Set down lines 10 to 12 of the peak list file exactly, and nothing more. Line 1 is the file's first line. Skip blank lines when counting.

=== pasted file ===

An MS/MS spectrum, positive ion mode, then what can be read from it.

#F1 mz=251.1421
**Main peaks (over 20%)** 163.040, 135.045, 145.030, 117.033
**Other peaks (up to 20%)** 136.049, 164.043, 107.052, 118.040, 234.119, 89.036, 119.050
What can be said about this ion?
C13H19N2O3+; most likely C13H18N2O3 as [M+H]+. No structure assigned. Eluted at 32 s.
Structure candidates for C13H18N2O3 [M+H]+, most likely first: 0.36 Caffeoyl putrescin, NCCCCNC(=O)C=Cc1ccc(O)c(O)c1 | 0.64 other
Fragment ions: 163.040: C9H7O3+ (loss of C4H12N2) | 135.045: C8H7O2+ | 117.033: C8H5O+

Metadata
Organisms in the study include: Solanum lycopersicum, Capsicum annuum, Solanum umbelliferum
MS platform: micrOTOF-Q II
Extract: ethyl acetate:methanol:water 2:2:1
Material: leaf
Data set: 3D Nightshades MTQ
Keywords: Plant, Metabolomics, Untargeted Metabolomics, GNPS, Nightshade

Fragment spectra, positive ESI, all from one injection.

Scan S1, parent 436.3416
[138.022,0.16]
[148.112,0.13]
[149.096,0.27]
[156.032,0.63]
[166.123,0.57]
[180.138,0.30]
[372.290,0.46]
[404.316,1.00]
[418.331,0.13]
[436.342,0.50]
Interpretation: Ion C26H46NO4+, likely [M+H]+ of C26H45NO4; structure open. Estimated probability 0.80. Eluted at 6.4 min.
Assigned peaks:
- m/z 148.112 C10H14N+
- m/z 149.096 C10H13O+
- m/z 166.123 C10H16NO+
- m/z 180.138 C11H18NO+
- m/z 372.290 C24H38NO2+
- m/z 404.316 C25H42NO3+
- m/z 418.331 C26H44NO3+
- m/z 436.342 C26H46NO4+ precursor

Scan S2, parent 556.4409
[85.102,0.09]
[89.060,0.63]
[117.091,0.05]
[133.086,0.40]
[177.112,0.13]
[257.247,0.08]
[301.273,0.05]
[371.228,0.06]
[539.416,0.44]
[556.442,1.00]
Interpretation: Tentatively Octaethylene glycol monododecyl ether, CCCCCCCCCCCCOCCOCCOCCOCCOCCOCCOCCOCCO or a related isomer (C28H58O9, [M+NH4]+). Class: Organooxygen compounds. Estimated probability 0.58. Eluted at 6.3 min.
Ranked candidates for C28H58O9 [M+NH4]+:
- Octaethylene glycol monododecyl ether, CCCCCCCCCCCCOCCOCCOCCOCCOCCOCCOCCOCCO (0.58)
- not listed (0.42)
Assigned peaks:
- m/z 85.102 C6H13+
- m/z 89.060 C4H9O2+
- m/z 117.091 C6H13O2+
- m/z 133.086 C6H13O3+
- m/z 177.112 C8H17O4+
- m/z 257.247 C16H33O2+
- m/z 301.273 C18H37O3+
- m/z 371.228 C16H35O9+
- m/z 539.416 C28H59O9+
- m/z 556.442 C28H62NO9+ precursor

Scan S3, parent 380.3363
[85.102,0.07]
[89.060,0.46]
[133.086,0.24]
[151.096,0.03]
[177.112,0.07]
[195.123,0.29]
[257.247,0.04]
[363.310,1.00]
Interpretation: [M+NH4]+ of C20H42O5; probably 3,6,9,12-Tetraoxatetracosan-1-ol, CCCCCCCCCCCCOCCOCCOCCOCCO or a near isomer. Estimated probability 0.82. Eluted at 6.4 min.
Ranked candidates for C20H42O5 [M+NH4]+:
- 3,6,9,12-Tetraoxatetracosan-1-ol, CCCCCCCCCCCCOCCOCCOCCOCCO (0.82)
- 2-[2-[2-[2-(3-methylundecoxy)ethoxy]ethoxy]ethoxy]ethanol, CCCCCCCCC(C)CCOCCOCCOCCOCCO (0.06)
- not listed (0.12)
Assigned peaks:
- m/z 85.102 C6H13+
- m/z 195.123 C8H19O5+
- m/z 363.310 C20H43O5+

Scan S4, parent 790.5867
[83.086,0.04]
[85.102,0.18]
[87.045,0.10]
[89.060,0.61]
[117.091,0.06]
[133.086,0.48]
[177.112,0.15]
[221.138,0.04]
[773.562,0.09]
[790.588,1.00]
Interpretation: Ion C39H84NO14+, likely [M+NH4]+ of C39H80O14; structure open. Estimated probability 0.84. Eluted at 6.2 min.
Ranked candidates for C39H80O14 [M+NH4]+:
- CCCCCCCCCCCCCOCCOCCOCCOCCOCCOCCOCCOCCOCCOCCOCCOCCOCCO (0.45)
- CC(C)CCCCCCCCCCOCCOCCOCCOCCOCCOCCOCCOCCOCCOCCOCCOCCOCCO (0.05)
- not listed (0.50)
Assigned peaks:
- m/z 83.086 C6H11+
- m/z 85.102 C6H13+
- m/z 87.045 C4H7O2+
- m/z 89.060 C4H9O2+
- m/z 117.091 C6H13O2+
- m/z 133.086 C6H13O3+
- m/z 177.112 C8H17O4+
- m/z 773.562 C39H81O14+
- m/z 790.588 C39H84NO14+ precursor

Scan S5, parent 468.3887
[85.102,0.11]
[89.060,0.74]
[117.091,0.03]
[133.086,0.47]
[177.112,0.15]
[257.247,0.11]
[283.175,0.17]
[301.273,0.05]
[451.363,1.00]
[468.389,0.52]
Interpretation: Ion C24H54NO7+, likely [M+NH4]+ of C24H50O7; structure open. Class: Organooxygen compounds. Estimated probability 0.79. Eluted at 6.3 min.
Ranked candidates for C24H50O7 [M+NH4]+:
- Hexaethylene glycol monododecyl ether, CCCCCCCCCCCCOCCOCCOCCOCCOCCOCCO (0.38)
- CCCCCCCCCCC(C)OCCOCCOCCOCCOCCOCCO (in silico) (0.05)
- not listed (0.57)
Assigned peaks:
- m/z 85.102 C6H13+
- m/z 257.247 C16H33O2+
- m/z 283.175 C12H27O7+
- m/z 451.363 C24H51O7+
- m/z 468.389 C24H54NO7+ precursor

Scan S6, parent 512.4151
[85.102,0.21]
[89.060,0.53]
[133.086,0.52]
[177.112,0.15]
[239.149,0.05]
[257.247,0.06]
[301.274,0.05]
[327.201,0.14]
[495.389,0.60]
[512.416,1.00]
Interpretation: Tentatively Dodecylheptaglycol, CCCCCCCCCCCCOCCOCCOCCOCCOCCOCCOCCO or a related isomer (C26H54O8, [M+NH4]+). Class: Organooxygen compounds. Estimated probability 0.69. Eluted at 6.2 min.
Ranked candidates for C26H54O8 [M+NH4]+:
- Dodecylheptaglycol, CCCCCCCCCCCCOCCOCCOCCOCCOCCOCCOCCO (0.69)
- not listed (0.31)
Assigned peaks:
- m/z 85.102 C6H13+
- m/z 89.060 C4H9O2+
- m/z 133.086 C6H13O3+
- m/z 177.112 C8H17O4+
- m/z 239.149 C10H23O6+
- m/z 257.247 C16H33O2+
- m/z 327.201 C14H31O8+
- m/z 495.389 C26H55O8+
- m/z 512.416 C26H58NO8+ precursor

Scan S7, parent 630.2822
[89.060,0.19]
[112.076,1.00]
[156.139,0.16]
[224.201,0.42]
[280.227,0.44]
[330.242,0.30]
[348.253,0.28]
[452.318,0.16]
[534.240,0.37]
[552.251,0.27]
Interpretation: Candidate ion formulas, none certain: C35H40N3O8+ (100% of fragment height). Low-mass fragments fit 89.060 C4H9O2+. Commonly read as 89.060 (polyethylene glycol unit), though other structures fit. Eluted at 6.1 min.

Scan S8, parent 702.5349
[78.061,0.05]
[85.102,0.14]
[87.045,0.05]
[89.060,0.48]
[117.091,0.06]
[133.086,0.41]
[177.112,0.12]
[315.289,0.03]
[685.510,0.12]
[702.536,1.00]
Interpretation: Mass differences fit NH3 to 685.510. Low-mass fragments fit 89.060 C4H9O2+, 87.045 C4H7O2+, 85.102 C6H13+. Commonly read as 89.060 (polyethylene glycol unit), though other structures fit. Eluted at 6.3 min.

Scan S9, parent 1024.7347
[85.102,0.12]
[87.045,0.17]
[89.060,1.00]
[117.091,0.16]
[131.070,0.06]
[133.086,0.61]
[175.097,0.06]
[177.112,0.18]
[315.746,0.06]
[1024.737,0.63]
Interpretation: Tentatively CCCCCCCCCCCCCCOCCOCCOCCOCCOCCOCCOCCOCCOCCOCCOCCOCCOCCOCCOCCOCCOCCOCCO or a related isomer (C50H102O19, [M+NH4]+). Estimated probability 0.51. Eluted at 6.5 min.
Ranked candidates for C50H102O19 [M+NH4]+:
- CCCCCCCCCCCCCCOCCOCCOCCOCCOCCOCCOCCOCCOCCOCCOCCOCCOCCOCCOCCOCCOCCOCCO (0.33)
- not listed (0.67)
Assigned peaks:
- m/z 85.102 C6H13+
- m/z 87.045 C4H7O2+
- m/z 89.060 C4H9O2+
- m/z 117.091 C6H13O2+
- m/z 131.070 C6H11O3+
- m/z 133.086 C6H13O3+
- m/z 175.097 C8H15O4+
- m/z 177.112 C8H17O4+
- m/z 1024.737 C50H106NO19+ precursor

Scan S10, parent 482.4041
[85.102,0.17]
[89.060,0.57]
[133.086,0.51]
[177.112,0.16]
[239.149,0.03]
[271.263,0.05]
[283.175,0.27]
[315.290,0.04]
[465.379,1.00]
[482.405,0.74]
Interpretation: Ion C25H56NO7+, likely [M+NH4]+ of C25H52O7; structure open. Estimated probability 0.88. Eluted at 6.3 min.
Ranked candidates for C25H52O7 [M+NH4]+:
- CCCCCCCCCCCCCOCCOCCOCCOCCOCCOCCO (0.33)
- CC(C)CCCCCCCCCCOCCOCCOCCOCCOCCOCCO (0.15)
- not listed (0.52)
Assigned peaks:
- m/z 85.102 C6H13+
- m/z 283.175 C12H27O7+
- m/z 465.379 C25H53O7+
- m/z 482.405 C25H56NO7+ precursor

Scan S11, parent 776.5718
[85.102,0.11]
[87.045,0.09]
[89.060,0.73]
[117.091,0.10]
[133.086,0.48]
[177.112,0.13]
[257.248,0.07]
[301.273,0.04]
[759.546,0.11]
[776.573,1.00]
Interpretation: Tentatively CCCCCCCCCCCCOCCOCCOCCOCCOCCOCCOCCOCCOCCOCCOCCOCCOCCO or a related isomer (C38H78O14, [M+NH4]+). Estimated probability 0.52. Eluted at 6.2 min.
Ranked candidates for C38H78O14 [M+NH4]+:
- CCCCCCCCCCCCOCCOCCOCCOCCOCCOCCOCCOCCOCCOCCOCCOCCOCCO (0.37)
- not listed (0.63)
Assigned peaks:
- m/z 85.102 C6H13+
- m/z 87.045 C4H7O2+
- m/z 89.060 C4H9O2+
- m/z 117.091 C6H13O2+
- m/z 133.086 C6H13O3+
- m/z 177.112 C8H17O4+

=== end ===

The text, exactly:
Organisms in the study include: Solanum lycopersicum, Capsicum annuum, Solanum umbelliferum
MS platform: micrOTOF-Q II
Extract: ethyl acetate:methanol:water 2:2:1